1) We've been having lovely weather
2) We've been having a lovely weather
3) They have a deep distrust of the authorities
4) They have deep distrust of the authorities
In the above four sentenses 1 & 3 are correct. (Articles with uncountable nouns - Online Language Quiz - UsingEnglish.com)
"a lovely weather" is incorrect but "a deep distrust" is correct, but both "weather" and "distrust" are uncountable nouns.
May I have an explanation please?
Distrust - like truth, hope,... - is an abstract noun.
This link from UsingEnglish may help you (or confuse you even more, because abstract nouns can be countable or uncountable, depending on the function of the noun in each sentence - id est, subject, direct object, etc...):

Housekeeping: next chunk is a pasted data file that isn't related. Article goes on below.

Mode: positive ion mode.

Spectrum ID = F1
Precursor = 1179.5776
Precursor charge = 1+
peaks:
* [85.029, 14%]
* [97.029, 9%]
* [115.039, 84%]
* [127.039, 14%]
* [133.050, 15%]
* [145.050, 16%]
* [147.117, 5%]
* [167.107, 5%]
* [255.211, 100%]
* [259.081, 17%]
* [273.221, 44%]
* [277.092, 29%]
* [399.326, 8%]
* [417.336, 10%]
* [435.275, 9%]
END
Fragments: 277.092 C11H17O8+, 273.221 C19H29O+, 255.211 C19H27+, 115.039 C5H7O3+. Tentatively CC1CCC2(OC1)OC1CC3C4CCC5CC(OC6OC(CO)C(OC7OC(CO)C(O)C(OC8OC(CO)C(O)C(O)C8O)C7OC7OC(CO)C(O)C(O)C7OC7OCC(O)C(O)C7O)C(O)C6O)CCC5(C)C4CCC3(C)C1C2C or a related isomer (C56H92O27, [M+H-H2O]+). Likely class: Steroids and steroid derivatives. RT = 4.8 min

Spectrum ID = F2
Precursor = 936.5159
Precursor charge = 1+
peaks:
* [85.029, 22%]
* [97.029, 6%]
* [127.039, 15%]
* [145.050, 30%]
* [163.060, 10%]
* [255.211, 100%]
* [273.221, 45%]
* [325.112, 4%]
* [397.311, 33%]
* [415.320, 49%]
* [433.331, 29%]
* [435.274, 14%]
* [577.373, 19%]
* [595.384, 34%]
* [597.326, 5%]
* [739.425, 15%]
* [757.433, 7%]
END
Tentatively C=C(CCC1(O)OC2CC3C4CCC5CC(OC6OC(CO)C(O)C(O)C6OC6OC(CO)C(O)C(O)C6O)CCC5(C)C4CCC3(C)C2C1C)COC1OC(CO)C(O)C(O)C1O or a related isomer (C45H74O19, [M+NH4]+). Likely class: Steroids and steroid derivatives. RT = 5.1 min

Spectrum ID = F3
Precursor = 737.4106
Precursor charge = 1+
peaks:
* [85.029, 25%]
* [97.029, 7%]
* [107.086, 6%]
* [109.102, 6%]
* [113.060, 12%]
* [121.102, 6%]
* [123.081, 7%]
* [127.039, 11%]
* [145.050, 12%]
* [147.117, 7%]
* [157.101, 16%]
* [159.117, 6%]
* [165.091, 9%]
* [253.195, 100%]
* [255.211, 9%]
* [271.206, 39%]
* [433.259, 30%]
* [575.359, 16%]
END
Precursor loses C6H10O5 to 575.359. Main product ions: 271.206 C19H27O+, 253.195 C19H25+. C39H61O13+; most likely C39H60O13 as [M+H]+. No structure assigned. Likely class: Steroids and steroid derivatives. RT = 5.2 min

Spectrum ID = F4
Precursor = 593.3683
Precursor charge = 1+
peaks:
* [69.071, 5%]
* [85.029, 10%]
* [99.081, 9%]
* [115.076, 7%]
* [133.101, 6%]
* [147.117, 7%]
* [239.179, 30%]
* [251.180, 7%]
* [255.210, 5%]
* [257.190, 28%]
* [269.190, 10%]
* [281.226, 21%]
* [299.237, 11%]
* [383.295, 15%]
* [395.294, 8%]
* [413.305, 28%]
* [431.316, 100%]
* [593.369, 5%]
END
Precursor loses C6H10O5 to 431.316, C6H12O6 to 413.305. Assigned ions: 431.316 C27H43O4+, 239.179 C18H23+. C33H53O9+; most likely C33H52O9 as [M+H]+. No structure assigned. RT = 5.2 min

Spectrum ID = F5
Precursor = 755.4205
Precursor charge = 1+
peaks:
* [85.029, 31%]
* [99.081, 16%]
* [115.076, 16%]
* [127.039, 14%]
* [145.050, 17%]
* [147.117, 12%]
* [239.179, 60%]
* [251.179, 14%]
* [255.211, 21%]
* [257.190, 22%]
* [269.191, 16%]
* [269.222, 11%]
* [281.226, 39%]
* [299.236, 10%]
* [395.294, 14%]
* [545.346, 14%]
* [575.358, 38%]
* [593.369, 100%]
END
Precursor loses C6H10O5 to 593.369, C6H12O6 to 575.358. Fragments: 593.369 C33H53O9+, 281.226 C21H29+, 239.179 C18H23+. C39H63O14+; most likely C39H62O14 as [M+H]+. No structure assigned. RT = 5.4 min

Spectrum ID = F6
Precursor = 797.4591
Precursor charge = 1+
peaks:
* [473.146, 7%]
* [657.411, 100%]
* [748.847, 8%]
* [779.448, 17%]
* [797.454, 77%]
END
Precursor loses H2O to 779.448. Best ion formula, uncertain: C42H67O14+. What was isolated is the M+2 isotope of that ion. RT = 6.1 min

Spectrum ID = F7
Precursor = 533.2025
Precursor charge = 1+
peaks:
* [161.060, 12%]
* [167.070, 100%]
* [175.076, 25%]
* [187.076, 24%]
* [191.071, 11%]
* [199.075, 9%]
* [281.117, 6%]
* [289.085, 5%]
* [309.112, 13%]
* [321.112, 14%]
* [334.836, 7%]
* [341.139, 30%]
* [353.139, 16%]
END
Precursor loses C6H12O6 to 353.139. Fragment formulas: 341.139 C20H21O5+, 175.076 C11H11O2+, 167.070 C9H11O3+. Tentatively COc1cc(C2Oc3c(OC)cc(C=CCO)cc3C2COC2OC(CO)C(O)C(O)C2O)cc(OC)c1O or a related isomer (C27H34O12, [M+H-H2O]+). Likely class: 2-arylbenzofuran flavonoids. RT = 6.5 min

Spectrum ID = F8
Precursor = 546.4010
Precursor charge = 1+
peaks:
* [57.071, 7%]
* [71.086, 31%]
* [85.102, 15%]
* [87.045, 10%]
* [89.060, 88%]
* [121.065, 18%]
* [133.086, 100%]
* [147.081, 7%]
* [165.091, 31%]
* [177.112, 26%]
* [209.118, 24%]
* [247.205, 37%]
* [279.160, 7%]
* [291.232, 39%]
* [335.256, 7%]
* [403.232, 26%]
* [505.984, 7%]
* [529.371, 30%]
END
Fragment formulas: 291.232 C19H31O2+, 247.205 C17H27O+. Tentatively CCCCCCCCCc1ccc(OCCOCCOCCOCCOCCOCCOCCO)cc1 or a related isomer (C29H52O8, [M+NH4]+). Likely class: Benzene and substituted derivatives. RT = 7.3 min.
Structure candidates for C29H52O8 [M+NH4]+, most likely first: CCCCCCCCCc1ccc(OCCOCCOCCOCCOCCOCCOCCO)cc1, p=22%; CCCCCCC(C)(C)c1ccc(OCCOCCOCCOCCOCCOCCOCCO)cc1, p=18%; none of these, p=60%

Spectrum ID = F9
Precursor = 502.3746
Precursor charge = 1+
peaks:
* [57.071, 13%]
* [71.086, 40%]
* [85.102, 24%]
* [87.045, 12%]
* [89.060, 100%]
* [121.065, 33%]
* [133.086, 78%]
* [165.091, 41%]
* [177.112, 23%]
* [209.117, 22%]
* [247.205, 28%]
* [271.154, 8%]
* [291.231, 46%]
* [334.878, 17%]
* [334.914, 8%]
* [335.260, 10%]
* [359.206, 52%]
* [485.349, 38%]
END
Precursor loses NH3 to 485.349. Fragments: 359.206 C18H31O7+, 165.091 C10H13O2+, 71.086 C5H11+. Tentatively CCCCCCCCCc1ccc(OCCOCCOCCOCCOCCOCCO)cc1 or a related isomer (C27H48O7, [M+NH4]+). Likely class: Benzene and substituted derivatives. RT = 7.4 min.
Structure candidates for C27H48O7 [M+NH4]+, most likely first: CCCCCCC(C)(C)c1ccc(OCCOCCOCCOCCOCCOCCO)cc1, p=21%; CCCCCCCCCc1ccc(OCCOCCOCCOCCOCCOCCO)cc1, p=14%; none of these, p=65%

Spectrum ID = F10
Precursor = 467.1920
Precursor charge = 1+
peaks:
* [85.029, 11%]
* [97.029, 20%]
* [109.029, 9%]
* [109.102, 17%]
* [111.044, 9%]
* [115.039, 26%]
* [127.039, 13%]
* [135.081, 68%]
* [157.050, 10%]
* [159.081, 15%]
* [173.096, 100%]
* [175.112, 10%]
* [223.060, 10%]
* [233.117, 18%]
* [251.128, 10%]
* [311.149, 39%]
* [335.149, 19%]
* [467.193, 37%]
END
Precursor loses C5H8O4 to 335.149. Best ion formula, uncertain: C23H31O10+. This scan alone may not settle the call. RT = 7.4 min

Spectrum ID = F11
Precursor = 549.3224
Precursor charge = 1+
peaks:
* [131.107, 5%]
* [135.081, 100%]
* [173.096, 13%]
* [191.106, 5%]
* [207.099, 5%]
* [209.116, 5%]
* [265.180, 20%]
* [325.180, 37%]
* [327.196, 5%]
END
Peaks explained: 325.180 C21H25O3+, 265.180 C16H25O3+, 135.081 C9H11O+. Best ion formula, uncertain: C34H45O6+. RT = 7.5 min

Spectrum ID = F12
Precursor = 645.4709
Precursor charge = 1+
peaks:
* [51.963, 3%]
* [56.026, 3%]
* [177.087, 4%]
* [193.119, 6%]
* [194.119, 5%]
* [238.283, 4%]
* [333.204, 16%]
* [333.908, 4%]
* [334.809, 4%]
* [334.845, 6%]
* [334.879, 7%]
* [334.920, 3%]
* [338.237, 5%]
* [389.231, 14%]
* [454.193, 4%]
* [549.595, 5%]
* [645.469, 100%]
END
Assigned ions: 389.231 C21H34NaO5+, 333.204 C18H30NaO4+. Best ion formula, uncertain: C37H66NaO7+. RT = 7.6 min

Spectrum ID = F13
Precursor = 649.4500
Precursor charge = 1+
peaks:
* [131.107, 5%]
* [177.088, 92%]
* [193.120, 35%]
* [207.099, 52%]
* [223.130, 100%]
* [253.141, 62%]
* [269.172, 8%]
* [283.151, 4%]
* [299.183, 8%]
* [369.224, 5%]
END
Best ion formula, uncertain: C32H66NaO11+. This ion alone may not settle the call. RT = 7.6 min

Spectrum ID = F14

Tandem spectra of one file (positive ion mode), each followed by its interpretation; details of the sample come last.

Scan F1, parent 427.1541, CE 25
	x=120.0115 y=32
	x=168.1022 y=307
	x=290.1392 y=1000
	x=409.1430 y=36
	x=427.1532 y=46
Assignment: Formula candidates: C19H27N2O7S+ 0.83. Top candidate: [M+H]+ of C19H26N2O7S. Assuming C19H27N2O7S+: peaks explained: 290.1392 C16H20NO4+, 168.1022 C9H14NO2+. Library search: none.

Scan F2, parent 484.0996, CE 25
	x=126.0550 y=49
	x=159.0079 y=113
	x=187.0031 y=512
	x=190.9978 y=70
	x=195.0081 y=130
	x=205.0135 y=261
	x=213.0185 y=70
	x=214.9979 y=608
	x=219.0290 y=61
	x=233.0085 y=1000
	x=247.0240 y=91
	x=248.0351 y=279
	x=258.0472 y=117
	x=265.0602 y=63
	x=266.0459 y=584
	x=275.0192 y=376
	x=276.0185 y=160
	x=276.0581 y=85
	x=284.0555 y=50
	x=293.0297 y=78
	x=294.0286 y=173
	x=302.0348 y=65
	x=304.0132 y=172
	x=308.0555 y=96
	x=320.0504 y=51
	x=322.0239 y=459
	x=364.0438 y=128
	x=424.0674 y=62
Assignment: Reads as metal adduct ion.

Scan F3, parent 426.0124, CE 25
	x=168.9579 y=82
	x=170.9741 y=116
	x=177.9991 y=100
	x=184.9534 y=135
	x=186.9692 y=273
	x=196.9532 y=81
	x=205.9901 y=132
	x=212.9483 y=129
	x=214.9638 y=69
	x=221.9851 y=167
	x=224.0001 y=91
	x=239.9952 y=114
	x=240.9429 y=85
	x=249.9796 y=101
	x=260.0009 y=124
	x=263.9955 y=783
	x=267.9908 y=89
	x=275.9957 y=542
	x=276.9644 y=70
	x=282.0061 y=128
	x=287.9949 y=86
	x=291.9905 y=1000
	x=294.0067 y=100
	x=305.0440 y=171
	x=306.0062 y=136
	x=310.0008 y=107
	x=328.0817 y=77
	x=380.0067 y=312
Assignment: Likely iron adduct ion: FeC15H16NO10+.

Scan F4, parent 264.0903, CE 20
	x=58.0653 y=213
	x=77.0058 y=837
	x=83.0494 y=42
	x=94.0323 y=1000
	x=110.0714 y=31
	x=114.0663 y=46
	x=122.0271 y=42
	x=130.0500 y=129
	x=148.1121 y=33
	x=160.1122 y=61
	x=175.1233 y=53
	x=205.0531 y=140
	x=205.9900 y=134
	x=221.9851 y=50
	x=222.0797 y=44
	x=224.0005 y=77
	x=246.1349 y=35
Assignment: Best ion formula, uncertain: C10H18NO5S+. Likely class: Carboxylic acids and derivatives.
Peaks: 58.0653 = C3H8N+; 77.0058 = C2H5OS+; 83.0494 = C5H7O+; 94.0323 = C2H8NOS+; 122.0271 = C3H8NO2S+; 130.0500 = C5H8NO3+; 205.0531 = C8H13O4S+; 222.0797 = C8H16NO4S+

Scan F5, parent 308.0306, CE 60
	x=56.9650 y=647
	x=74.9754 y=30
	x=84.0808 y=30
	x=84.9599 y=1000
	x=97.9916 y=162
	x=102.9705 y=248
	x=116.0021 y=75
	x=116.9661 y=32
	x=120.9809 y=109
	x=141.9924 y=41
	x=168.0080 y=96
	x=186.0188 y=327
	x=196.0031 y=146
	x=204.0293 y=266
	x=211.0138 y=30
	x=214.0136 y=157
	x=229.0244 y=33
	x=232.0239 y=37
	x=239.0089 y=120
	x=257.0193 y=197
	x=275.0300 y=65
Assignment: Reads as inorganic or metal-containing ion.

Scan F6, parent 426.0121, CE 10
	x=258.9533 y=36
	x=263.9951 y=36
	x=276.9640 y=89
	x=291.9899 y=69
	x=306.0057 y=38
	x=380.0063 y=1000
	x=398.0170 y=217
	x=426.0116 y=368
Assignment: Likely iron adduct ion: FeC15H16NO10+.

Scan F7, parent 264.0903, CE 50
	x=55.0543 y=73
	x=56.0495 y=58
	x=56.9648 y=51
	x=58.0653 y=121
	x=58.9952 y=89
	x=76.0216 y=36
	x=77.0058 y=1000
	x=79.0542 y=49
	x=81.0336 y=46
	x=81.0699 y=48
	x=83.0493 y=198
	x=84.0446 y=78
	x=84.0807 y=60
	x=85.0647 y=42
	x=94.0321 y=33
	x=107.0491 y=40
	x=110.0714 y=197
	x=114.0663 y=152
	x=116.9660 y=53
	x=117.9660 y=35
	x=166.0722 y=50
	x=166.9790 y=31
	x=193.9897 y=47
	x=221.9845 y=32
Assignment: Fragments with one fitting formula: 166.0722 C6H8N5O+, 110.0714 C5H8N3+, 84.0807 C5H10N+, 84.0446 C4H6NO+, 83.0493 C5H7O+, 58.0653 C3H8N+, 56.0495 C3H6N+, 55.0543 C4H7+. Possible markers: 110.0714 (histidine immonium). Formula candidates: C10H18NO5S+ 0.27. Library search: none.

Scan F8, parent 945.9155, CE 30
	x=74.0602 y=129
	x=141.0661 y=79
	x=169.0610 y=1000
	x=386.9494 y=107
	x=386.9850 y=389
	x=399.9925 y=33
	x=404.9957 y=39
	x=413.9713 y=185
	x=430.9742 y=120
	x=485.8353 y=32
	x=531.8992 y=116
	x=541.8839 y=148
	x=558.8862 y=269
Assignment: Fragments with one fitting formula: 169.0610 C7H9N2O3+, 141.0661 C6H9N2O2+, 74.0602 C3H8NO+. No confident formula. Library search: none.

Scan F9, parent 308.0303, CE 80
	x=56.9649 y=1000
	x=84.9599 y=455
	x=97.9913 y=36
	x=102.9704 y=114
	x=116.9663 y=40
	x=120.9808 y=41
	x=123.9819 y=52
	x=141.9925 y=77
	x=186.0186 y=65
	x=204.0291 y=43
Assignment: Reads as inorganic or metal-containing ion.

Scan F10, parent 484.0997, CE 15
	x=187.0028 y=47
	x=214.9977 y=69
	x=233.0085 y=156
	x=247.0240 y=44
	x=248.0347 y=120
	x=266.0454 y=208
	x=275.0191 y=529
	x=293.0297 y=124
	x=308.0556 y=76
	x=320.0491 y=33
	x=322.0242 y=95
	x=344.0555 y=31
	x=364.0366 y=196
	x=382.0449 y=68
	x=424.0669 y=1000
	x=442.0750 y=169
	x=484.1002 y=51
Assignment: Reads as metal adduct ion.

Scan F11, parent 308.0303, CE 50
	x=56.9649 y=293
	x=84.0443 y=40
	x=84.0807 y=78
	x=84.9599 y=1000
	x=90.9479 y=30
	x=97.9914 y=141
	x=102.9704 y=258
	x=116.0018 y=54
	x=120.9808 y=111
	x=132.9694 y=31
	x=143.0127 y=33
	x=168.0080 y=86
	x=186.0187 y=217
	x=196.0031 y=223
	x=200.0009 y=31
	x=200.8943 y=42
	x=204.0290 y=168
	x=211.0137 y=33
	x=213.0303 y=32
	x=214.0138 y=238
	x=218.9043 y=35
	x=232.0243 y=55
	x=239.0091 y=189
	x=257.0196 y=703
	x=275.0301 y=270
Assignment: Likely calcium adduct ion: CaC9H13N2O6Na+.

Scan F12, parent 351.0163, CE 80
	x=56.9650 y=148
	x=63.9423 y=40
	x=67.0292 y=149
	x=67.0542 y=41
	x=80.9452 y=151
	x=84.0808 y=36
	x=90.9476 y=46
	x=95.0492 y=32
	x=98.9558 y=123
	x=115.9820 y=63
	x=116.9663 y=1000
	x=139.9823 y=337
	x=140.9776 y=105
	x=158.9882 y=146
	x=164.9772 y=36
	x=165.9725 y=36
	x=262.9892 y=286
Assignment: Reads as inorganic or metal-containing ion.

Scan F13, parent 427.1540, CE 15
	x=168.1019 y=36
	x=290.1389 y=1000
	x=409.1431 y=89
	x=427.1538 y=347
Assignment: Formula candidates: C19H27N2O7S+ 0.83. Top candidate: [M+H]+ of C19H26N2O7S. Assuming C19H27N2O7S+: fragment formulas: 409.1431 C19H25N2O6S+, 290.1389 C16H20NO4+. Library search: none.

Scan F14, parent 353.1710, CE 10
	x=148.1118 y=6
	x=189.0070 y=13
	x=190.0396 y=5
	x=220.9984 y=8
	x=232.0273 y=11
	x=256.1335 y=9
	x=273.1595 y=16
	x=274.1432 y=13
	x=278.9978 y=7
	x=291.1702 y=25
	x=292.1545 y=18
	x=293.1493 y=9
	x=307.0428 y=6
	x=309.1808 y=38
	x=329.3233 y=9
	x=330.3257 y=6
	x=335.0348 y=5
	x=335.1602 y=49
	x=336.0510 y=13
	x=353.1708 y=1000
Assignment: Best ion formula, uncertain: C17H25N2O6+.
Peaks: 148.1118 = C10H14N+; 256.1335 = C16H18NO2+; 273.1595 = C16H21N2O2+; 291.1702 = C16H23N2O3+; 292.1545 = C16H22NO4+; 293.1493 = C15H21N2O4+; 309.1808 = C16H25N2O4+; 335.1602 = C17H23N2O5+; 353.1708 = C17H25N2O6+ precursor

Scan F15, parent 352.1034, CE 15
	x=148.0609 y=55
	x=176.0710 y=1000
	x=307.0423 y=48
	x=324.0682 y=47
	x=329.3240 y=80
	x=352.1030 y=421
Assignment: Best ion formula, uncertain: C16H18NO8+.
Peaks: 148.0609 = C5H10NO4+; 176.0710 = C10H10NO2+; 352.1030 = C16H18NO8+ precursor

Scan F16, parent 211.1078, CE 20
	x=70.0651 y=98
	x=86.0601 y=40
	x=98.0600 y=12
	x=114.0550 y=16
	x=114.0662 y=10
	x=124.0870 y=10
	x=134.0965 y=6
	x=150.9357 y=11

Abstract Nouns - Glossary Definition - UsingEnglish.com
What I can tell you is the following:
- You can never say "a weather", but you can say "the weather".
- You can use "distrust" with the articles "a" and "the" and without any article. Here are some examples:
"Which features in the constitution reflect a distrust in democracy?"
"Can I get over the distrust regarding my husband?"
"Distrust of police is, after all, highly unsurprising in Police States."
"Willingham explains his distrust of the media."